We’re lucky. We have beautiful weather and at Jean-Charles house, there is barely ever any wind. The atmosphere is friendly and fun. We challenge each other or we dedicate time to technical work.
With university work lessening, I’ll increase the amount of arrows I shoot. But it’s still quite relaxed.
At INSEP, we’re immersed in our Olympic preparation where everything is optimised and designed for high performance. The coaches present us a weekly schedule every Monday with group and individual training sessions.
During a normal week, I train for 25 hours, I have classes at the university or at INSEP (English) for 10 hours and every evening we have do structured exercise.
I see my psychologist or mental coach once a week to evaluate my development in this aspect of the sport. This is very important. The days and weeks are punctuated by archery with the group.
Today, I still think about preparing for the Olympics but as we don’t have competition until at least September, I can afford to do a little less archery.
It’s different not to have a coach around, too.
We still keep in touch about once a week. He asks me how I'm doing, what I’m working on, what I think of my shooting, what I do with my days. He also tries to find out if I'm keeping my spirits up and how motivated I am. It’s an essential phone call. It’s not much but it gives me an opportunity to talk about my training and what the future might hold at INSEP and for the team.
I try to call my parents, brother and grandmother once a week as well as well. It’s nice to have the time to call and really talk.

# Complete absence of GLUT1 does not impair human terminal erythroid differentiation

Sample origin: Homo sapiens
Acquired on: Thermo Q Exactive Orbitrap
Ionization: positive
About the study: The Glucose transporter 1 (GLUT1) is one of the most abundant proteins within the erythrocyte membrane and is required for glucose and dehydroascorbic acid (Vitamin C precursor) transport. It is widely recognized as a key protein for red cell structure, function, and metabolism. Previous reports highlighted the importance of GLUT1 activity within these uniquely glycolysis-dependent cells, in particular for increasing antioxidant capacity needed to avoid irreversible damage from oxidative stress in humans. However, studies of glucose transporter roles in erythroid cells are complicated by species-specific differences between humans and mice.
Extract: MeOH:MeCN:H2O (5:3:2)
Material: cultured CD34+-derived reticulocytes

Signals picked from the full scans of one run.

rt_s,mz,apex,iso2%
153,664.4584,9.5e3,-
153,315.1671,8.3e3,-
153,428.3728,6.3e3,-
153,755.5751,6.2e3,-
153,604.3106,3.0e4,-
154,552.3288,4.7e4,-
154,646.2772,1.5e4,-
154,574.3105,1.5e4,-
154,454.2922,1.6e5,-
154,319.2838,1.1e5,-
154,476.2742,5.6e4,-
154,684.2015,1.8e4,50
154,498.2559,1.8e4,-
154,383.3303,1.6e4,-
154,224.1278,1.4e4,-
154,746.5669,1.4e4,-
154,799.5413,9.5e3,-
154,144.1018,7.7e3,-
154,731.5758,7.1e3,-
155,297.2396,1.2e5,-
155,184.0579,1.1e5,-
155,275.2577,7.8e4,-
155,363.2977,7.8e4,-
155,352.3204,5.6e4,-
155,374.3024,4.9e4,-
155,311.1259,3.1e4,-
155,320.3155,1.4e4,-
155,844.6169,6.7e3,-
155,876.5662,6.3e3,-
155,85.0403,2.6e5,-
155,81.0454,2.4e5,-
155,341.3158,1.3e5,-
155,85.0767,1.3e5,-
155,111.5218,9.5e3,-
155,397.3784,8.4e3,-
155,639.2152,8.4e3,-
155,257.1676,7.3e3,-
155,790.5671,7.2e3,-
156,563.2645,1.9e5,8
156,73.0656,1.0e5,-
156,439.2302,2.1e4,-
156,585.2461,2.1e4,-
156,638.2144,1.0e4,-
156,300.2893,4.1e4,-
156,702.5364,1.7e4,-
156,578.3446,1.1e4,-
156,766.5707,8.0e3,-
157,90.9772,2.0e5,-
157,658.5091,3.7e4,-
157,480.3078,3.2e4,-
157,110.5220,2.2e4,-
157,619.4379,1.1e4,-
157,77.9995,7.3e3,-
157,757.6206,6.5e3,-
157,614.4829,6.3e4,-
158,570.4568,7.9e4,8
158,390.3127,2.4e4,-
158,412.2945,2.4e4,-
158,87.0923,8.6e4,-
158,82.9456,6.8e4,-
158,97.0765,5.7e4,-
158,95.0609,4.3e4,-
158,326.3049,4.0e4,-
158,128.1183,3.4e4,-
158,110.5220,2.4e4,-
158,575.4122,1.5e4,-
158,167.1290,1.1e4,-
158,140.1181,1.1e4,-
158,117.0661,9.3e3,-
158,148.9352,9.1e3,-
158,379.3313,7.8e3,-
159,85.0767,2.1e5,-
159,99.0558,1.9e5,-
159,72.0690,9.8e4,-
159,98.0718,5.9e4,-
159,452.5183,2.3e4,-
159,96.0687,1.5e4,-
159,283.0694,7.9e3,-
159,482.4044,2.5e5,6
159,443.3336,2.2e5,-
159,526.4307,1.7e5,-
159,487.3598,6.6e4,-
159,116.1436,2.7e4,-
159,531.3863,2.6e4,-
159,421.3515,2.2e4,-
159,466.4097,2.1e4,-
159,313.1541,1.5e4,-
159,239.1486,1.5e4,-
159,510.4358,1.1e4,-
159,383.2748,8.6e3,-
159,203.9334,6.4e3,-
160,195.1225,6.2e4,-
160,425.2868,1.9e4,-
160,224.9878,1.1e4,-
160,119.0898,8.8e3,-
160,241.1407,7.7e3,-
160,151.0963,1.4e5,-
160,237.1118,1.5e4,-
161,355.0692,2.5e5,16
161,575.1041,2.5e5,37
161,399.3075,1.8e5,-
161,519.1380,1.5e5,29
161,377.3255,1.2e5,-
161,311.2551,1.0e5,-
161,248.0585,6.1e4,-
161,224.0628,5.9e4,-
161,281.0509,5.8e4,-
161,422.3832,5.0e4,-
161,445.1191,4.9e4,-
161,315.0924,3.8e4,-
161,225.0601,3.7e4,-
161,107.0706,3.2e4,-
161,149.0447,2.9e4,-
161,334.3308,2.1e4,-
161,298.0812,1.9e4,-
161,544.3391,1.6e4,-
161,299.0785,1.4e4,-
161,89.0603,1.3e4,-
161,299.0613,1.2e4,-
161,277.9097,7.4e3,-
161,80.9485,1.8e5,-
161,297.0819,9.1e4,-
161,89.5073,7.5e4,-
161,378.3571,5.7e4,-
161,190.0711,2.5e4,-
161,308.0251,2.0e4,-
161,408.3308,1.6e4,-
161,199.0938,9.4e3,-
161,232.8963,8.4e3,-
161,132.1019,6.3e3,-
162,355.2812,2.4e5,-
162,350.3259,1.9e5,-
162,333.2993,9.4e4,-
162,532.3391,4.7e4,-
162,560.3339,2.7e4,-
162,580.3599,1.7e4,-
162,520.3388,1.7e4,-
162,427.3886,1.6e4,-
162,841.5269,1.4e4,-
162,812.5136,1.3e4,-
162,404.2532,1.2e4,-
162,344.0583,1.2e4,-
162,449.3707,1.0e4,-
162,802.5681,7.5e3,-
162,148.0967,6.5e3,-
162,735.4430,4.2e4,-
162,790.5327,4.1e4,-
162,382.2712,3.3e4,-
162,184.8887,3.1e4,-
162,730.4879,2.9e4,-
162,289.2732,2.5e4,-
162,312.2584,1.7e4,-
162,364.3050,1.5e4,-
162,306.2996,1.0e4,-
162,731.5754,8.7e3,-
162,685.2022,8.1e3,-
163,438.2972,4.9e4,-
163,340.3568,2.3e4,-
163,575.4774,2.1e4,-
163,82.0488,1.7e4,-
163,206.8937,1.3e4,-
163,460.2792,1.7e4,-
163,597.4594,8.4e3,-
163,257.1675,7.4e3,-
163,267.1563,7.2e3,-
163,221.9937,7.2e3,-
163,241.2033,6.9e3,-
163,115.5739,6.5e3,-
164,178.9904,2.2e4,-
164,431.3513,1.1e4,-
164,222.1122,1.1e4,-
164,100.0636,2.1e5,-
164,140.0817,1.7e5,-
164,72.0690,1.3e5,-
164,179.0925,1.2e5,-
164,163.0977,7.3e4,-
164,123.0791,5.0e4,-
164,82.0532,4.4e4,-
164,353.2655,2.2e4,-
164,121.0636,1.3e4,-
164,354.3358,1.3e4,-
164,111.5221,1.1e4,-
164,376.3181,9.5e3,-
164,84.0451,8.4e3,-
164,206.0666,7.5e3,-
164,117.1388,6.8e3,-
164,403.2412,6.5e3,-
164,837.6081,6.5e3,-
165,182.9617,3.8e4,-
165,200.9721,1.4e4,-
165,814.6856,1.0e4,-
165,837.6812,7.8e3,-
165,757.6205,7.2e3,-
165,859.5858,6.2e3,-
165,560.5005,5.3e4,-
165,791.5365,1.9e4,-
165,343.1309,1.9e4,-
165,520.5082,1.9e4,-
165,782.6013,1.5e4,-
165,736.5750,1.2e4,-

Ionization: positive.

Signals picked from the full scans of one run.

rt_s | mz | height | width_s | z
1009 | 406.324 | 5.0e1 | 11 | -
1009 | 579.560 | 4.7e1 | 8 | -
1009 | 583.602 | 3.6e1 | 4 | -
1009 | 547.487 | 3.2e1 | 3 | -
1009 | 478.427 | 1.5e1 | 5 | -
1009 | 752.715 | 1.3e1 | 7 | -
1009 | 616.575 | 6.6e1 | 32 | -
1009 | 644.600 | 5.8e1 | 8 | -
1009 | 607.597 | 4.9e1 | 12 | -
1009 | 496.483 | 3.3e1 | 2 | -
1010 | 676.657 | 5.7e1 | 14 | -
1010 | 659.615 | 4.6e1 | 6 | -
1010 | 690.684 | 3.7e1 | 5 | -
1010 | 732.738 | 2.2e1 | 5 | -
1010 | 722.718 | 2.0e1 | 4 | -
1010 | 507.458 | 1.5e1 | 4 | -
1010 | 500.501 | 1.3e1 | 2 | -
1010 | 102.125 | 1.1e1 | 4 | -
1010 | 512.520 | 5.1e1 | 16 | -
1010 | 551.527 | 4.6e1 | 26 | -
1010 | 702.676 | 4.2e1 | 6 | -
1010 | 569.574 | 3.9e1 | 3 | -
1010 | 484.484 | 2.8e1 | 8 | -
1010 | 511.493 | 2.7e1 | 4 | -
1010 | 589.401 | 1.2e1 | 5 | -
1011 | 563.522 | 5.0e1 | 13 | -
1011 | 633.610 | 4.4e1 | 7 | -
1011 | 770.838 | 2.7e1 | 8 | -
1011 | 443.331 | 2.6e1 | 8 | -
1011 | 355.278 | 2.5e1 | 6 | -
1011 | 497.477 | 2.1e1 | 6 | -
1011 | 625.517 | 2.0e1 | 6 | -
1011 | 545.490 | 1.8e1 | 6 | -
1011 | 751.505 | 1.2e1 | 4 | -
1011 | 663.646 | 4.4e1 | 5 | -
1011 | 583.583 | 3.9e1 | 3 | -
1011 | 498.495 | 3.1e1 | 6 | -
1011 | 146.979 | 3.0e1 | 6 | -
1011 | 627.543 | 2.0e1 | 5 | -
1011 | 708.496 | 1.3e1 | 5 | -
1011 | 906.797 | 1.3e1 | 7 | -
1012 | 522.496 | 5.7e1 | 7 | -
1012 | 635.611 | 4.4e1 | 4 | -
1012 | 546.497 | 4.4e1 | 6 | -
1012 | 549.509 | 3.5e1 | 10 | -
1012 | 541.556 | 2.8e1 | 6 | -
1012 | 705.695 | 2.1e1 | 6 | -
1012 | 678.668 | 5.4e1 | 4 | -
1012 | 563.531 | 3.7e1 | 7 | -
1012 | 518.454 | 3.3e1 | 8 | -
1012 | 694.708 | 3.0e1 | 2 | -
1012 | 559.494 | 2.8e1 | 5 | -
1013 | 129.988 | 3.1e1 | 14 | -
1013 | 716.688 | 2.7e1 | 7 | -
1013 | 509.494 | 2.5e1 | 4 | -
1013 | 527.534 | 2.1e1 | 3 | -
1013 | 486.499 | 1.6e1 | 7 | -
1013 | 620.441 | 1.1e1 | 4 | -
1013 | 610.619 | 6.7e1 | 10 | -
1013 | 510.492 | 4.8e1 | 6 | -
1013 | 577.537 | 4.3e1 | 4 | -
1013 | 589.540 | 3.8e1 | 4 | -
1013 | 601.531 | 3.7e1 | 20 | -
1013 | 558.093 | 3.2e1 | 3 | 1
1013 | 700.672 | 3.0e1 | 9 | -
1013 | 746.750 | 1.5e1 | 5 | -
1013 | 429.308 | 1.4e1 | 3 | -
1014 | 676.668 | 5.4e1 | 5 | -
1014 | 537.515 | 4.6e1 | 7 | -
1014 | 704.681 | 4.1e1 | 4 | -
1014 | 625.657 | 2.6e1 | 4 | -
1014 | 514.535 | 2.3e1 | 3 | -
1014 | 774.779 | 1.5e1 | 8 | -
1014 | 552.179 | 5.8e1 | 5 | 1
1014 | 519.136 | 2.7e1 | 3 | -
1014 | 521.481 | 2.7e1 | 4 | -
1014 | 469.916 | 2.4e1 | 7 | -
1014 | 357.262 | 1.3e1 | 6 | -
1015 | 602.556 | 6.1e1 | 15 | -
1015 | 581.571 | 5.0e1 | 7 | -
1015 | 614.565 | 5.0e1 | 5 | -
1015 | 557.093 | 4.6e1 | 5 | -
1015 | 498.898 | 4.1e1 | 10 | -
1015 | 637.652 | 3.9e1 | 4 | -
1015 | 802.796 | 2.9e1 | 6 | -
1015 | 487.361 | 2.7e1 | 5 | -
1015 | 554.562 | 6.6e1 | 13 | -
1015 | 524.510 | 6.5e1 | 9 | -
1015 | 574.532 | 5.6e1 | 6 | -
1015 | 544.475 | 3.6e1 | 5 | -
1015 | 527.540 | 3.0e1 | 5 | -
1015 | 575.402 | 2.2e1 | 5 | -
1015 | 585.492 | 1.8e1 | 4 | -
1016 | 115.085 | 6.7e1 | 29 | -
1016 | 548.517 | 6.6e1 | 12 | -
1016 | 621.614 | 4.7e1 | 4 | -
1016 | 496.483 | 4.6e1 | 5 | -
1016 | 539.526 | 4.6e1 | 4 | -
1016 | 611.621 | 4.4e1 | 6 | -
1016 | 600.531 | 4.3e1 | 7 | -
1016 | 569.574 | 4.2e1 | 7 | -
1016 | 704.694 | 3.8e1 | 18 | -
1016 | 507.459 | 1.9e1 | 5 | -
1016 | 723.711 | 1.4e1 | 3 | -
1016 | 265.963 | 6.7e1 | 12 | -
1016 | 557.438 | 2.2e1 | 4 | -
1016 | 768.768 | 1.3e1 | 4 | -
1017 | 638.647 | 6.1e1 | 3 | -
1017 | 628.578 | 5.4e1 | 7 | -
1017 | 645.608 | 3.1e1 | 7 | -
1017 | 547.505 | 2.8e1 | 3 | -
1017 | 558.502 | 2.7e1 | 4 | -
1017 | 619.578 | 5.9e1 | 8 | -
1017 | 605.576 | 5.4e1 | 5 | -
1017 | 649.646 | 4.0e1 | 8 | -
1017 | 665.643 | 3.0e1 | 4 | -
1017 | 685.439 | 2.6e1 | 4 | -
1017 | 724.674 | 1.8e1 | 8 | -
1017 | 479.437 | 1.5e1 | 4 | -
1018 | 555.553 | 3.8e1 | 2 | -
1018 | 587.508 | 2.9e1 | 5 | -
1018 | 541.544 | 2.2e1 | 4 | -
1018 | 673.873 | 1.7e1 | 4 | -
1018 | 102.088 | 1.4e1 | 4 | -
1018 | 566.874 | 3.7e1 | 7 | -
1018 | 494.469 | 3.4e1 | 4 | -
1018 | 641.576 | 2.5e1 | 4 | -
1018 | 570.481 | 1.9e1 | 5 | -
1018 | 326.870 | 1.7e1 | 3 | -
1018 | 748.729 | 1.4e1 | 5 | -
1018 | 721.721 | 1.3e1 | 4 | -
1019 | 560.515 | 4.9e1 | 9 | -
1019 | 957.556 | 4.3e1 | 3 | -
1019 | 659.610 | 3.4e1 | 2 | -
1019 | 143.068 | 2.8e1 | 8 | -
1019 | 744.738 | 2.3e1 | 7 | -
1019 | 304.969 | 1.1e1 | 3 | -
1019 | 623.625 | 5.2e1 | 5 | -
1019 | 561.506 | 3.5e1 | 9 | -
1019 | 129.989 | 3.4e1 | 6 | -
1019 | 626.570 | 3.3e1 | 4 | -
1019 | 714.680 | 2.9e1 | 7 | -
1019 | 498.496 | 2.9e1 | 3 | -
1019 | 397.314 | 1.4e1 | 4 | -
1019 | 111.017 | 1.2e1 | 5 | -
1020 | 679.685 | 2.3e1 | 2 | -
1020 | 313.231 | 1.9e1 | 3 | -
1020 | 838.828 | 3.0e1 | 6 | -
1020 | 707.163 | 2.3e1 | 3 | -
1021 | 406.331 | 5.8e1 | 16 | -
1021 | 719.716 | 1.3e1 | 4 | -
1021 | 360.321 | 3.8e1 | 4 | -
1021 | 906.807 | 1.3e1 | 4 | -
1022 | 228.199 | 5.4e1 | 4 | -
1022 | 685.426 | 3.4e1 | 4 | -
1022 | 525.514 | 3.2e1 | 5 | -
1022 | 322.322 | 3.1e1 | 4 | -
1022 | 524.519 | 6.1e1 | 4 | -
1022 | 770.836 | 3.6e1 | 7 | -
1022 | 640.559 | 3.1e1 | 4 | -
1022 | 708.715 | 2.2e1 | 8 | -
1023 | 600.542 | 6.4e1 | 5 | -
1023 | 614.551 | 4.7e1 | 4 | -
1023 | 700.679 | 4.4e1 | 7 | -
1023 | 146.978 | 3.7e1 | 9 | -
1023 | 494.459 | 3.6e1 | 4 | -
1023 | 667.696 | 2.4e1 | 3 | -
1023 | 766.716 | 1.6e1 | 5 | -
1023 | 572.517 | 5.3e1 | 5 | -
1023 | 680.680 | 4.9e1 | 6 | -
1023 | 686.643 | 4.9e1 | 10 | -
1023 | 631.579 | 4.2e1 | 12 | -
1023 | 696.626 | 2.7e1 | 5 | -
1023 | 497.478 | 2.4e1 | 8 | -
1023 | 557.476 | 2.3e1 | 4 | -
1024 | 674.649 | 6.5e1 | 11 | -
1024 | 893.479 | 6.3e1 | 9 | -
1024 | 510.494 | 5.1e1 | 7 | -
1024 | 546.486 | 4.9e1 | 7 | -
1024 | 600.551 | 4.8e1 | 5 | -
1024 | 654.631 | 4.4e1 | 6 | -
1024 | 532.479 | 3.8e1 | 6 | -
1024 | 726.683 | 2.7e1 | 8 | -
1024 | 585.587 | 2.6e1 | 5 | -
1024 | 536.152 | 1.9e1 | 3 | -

This confinement has not been a free vacation. What’s happening all over the world during this pandemic is very upsetting. I have felt it personally, too.
I lost my grandmother to the virus. She was a beautiful and great lady who had an inspiring life. I’m thankful that I had such a witty, intelligent and courageous grandmother. And she was so supportive of my archery.
As soon as competition started, she would log in to follow the results. She would send me an encouraging email before each tournament. She knew everyone, my archery friends, my opponents, even if they didn’t know her.
The best tribute I can pay her is to live my life to the fullest. A sports career is not for life so, while I’m doing my best in competition in the present, I’m going to make sure I set myself up for a future.
It has been a pleasure to take time on things during this period.
I’ve spent whole days studying or on a project for school, called my friends and family properly, prepared meals for longer, and even taken the time to do nothing.
Before, it was something I could do a few Sundays in the year. Now I can do it almost every day.
It was confusing at first, to have so much time for me. But I’m taking pleasure in the simple things. I think that’s going to be so beneficial for my personal and sporting development. I’m readjusting to see things at their true value.
I’ve not been bored. I’ve lived well during lockdown and I’ve been lucky.
I am focused, again, on the essence of my sport. I’ve asked myself important questions. Why do I do archery? Why keep practising when there is nothing to aim for? Why hope for success when no competition is being organised?
I do archery because I love the sport. You don’t play a game because you want to be world champion, you play because you love playing with friends and enjoy succeeding.
At the moment, my motivation is not competition but a desire to progress. I’ve set myself mini technical, mental and performance objectives.
Training takes on a different meaning but the results of my shooting remain good. It’s close to what I can do at INSEP, when I’m with the team. It’s very encouraging.
Content images courtesy of Audrey Adiceom.